Posts tagged International Women’s Conference 2012
Creating empowered global women
It is important for male colleagues to be supportive of women if they are to be productive.
I am writing this piece from the Art of Living ashram, Bangalore, where I’m at an international women’s conference. I had the pleasure of speaking on a panel with Tessy Thomas, Director, Agni Missile Project, Natasha Gangaramani, Director, Al Fara’a Properties, and Anuradha Prasad, media personality and MD, BAG Films.
As we debated the topic of women and technology, the four of us talked of how technology has changed and impacted women’s lives across generations and social strata. One of the takeaways was the realisation that the ability to harness technology to better our lives, while staying clear of enslavement and total dependence on it, depends on of how the woman perceives herself.
As I thought of that, it became clear that we all are, men and women alike, guilty of a subtle bias. It starts at the home, where there’s at least a small difference in expectations from a daughter and a son. Today, we give our daughters the best education along with our sons, but we view the responsibility of a daughter’s marriage and subsequent family life as a more significant milestone than that of a son. This is communicated to girls right from the beginning.
At co-educational institutions, our daughters are exposed to this unstated bias, though maybe in a different format. One young girl confided to me that in her mixed class in a professional college, many women lecturers tended to let the boys get away with things like inattention and submitting poorly prepared assignments, but came down heavily on the girls for even small misdemeanours. On the other hand, most male teachers adopted a condescending attitude to the girl students, and managed to convey the impression that they were wondering what they (the girls) were doing in a professional college!
I would have been tempted to dismiss this as an extreme example if I hadn’t come across a research paper by Dr Bernice R Sandler, a pioneer in gender equality in education, who listed instances of gender bias in Western educational institutions. She found that faculty members made eye contact with male students more often than they did with female ones. They were also more likely to know and use the names of men students. Besides, the women got asked fewer questions in class, and when they were questioned, they got the easier ones, the paper said — the implication being that their brains aren’t up to being taxed too much!
Such discriminatory input imperceptibly impacts a woman’s perception of herself. As Sandler writes, “Singly, these behaviours probably have little effect. But when they occur again and again, they give a powerful message to women: they aren’t as worthwhile as men nor are they expected to participate fully in class, in college, or in life at large.”
WOMEN AT WORK
Today, the talent gap means women have got to be included. But even at the workplace, women, no matter on which rung of the career ladder they stand, often ask themselves, “What can I do to please my parents/spouse/in-laws/children?” No harm in that question. In fact, I think it’s one we should all ask ourselves, regardless of being male or female. But it would be good if the woman balanced that question with another: “What can I do for myself, in order to contribute on a global scale?”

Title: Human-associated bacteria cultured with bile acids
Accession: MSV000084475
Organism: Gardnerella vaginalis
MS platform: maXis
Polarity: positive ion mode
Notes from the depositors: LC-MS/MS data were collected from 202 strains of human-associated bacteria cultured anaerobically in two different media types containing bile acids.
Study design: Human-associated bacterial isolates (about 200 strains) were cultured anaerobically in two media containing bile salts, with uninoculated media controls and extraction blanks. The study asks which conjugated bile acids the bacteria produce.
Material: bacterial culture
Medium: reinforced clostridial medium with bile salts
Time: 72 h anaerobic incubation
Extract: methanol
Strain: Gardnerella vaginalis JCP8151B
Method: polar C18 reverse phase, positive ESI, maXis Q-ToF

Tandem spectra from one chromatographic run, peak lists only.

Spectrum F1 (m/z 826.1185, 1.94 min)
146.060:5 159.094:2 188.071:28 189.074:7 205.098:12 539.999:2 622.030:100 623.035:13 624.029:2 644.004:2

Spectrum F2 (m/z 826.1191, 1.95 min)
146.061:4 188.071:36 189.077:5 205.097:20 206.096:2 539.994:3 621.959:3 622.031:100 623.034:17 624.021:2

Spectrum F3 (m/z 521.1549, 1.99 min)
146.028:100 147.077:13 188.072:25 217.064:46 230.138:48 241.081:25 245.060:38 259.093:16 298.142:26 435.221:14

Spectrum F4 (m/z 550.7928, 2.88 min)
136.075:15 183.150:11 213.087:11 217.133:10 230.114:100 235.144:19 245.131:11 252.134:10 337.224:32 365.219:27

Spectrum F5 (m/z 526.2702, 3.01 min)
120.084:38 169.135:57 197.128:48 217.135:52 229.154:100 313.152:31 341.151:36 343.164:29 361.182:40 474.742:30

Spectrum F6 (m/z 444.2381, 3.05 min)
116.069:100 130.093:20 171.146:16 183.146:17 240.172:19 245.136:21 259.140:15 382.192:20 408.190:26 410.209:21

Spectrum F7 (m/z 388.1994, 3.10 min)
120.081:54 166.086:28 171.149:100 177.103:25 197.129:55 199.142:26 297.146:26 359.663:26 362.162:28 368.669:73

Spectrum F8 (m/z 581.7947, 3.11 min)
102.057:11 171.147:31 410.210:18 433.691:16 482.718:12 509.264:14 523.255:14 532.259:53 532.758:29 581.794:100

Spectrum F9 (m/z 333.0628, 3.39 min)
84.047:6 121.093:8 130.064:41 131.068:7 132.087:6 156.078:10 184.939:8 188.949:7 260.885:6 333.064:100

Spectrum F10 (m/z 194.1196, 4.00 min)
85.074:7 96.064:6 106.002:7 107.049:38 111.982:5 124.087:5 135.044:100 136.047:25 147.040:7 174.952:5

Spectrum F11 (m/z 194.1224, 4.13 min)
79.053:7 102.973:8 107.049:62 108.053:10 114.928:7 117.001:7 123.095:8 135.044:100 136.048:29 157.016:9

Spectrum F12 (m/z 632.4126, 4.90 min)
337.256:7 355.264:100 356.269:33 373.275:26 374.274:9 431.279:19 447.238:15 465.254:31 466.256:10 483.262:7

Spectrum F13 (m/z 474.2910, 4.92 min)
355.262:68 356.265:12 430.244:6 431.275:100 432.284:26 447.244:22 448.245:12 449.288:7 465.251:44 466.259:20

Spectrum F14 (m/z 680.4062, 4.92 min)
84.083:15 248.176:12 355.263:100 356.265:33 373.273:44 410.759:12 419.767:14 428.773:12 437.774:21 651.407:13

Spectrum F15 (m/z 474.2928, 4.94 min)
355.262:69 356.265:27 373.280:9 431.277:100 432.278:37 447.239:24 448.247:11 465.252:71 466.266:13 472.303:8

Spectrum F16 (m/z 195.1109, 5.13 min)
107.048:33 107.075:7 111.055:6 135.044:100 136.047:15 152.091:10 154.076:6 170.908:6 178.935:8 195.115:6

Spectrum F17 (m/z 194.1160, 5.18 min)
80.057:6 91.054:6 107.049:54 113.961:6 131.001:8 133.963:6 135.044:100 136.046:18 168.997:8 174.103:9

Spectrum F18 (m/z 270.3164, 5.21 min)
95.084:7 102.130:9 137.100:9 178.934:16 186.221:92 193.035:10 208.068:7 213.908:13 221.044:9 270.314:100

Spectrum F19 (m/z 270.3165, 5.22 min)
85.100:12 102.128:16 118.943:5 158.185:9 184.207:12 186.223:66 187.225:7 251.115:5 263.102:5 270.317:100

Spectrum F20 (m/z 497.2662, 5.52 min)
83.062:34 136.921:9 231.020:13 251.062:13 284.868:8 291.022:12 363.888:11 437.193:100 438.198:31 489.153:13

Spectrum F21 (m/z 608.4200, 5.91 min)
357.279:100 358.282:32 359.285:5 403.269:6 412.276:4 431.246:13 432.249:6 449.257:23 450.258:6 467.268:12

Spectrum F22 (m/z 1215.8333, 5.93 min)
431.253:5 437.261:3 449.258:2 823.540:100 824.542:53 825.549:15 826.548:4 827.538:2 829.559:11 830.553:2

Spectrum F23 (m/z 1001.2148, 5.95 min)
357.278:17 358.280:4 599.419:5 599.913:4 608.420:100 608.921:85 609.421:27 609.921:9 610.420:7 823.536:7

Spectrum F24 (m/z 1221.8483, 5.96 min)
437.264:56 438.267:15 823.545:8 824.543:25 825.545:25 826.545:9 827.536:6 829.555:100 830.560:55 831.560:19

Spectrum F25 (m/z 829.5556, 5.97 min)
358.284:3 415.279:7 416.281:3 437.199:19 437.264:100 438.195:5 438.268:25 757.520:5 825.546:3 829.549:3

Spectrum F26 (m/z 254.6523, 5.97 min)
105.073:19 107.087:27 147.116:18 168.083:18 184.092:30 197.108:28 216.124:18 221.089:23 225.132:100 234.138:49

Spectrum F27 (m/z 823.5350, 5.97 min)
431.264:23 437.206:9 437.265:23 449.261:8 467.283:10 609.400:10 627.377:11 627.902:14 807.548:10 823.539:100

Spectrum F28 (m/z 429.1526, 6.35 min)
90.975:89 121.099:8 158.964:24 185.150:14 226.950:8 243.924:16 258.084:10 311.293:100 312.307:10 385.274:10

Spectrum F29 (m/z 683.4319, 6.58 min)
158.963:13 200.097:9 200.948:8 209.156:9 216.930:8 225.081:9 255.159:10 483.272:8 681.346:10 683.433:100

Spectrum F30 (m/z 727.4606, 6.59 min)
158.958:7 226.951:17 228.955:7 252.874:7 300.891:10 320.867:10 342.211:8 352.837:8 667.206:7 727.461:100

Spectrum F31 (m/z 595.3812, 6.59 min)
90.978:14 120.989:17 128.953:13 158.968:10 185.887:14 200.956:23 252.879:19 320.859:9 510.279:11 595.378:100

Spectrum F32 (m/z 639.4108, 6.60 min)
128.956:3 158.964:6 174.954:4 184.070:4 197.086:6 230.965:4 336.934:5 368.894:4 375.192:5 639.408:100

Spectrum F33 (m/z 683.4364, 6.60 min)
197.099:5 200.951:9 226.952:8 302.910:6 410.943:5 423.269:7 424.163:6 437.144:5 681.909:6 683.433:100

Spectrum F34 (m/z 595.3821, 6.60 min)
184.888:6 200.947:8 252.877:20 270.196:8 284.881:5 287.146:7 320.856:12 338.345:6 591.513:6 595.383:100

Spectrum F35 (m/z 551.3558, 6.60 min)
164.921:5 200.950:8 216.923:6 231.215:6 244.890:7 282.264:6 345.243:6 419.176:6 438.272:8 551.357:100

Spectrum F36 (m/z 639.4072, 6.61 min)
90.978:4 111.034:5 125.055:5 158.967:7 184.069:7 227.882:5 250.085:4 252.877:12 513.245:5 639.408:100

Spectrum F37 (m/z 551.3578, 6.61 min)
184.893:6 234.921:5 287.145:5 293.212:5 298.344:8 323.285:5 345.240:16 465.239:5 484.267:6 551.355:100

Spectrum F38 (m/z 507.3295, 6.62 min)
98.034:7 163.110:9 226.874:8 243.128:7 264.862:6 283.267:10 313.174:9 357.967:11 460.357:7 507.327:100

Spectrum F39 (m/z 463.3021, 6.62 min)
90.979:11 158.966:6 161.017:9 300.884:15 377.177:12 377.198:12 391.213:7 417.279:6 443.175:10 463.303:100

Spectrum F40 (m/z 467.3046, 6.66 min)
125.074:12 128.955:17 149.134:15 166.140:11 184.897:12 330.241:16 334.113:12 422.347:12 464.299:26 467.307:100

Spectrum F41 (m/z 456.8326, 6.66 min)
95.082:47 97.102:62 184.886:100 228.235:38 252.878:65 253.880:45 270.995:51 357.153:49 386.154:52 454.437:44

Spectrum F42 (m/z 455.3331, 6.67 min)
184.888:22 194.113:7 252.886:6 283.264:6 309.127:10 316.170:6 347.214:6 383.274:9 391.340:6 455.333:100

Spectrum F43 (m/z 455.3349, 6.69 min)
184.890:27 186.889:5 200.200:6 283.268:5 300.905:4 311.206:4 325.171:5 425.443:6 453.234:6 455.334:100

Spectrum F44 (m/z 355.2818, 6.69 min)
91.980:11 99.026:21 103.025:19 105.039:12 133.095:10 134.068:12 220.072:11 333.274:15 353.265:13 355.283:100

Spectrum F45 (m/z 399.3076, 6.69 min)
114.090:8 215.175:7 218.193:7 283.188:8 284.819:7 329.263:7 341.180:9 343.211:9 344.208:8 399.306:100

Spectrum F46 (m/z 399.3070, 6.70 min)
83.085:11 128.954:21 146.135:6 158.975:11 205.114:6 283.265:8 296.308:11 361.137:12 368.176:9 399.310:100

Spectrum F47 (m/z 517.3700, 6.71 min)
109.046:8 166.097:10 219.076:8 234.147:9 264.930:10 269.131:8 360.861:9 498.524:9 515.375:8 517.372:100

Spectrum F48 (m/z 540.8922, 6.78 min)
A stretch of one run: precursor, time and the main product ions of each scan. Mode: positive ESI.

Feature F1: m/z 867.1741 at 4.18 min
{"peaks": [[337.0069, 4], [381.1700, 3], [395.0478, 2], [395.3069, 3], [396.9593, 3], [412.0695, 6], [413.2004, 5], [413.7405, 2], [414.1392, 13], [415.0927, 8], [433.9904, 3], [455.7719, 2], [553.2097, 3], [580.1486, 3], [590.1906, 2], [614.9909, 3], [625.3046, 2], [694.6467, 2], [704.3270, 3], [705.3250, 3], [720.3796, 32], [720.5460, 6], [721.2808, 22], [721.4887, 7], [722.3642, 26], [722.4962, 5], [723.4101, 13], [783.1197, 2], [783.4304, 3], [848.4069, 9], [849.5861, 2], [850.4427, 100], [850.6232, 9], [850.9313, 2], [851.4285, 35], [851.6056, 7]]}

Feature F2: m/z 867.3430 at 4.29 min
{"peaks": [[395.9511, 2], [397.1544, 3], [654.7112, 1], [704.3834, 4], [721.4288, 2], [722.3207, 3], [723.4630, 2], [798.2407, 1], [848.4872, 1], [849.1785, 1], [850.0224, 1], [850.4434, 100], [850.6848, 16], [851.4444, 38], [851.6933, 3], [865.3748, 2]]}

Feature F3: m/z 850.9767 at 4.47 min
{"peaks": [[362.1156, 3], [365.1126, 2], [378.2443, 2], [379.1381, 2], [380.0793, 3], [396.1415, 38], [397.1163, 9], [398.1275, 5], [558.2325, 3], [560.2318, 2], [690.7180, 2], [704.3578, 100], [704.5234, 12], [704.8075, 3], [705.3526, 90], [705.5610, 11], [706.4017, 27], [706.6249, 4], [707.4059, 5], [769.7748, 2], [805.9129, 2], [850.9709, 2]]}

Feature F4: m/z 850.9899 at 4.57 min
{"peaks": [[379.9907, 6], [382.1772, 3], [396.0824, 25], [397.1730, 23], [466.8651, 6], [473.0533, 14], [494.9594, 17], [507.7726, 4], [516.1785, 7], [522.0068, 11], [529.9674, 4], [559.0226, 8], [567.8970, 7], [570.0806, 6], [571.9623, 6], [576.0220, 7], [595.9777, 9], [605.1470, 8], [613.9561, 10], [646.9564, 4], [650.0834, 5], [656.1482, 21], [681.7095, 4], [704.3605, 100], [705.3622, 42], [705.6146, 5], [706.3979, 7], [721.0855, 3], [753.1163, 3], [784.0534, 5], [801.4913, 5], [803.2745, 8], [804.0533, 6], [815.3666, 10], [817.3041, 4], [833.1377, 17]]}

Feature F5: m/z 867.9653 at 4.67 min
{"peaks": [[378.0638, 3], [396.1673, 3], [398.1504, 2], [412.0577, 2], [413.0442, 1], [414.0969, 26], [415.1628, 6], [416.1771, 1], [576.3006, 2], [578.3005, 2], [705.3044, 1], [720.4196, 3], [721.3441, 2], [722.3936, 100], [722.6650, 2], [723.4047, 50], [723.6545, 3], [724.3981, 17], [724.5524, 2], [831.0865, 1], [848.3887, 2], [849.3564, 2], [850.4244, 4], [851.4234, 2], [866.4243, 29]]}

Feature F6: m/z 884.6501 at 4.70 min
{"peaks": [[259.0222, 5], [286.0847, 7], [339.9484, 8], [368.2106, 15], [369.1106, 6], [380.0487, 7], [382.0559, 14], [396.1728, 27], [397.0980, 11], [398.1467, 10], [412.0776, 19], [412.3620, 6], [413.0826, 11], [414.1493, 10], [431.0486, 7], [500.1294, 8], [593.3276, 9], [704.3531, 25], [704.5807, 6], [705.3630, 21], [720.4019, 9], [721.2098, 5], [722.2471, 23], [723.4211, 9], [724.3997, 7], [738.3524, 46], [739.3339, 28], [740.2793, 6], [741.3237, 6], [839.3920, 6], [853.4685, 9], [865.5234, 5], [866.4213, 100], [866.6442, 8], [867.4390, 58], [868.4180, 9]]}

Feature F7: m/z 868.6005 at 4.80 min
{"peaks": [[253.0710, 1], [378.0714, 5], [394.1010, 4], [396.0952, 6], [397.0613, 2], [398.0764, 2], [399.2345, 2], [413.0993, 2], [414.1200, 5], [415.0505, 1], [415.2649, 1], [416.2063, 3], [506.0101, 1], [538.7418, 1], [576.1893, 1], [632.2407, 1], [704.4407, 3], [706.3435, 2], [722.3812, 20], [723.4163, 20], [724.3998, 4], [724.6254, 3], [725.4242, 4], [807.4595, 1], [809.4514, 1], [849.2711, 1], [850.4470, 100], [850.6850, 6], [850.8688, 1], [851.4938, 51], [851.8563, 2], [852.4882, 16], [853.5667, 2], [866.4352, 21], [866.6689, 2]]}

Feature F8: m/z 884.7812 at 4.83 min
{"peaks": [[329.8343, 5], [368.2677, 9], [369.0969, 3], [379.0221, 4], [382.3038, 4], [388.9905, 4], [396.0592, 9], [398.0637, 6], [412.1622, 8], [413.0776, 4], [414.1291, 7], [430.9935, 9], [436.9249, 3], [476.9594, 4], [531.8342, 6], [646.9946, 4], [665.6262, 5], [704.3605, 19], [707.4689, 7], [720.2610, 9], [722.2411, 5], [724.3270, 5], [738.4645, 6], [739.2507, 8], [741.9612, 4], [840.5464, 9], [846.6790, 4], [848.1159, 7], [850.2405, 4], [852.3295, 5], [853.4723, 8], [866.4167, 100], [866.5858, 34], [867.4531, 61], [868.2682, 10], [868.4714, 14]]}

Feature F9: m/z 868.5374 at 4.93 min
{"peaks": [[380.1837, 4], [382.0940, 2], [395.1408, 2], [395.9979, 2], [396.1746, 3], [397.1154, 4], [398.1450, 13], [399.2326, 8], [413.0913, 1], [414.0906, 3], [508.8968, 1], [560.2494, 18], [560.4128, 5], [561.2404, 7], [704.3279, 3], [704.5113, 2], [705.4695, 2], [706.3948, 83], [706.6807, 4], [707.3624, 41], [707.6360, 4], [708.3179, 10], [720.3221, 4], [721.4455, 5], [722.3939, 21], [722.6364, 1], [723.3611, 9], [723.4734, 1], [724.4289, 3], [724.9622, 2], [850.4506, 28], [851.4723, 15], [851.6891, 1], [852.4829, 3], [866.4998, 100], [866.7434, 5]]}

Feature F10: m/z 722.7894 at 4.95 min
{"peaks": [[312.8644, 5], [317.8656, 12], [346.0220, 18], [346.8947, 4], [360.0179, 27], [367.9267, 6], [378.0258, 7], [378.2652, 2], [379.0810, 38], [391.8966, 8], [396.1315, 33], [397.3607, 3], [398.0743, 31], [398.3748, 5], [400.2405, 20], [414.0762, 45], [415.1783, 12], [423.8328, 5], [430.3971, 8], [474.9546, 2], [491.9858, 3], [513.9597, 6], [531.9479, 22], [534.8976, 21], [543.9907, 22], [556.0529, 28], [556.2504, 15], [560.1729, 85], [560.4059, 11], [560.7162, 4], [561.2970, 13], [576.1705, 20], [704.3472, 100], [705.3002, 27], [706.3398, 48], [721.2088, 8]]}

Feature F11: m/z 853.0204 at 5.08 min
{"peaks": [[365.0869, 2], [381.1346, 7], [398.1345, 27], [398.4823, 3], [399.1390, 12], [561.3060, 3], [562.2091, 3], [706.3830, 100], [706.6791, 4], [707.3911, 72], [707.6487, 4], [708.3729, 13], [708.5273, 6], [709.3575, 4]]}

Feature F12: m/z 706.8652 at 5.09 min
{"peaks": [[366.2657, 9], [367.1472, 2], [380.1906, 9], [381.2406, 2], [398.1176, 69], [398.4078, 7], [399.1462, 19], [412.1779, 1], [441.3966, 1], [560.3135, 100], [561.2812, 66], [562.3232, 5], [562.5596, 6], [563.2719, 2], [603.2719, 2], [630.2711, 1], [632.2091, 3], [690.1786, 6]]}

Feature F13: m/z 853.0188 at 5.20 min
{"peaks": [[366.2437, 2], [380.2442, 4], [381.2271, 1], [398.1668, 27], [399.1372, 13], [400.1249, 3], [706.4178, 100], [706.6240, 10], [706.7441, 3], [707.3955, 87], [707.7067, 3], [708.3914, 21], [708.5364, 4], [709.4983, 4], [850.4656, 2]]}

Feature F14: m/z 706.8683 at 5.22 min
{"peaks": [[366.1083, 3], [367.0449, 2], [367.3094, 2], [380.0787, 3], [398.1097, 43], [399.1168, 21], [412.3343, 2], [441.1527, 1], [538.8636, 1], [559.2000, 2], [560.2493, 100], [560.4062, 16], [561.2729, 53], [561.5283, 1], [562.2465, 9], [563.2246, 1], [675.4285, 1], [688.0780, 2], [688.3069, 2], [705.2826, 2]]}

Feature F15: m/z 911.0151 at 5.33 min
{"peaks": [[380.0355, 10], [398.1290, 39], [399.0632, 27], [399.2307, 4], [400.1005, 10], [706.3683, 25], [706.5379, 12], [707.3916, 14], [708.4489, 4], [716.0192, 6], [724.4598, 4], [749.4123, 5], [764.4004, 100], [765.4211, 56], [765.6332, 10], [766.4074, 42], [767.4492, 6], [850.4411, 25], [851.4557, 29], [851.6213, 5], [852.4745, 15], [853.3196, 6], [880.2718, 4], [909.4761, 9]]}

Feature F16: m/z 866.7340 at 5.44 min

My co-panelists had all broken the pattern. Making Agni missiles together with a home was only possible with family support, explained Tessy Thomas, who told of her son being a responsible youngster, and how it had contributed to her success at work and at home. Being treated as the heir apparent, with marriage never being portrayed as an end in itself by her entrepreneur family, allowed Natasha to truly uphold the building business. Anupama has gifted an iPad to her cook, who is largely responsible for her family’s meals while she herself pursues her 16-hour-schedule. “He has used it to upgrade his skills and make himself a better cook” said Anupama, showcasing how she has harnessed technology to balance her professional and personal lives.
Family support and encouragement are imperative for a woman to achieve her full potential. But it is equally important for male colleagues to be supportive of women if they are to be productive both at home and globally. As a woman entrepreneur of 17 years handling an 80-per-cent-woman team at Global Adjustments, I have a wish list on how men could treat women in the workplace(See table). At the end of the day, as one woman participant in our recent programme on cross-cultural customer engagement wrote: “It is the woman who carries the baton of culture, and she can leverage technology today to do so.” On the 101st anniversary of International Women’s Day, let’s promise to believe in ourselves, and give each other the space to grow. The truth is men and women are like two feet, we need both to advance in the business realm, as in life.
Ranjini Manian is Founder CEO of Global Adjustments, a relocation and cross-cultural services company. She can be contacted at firstname.lastname@example.org
This article was published in the Business Line print edition dated March 7, 2012 - Link to online text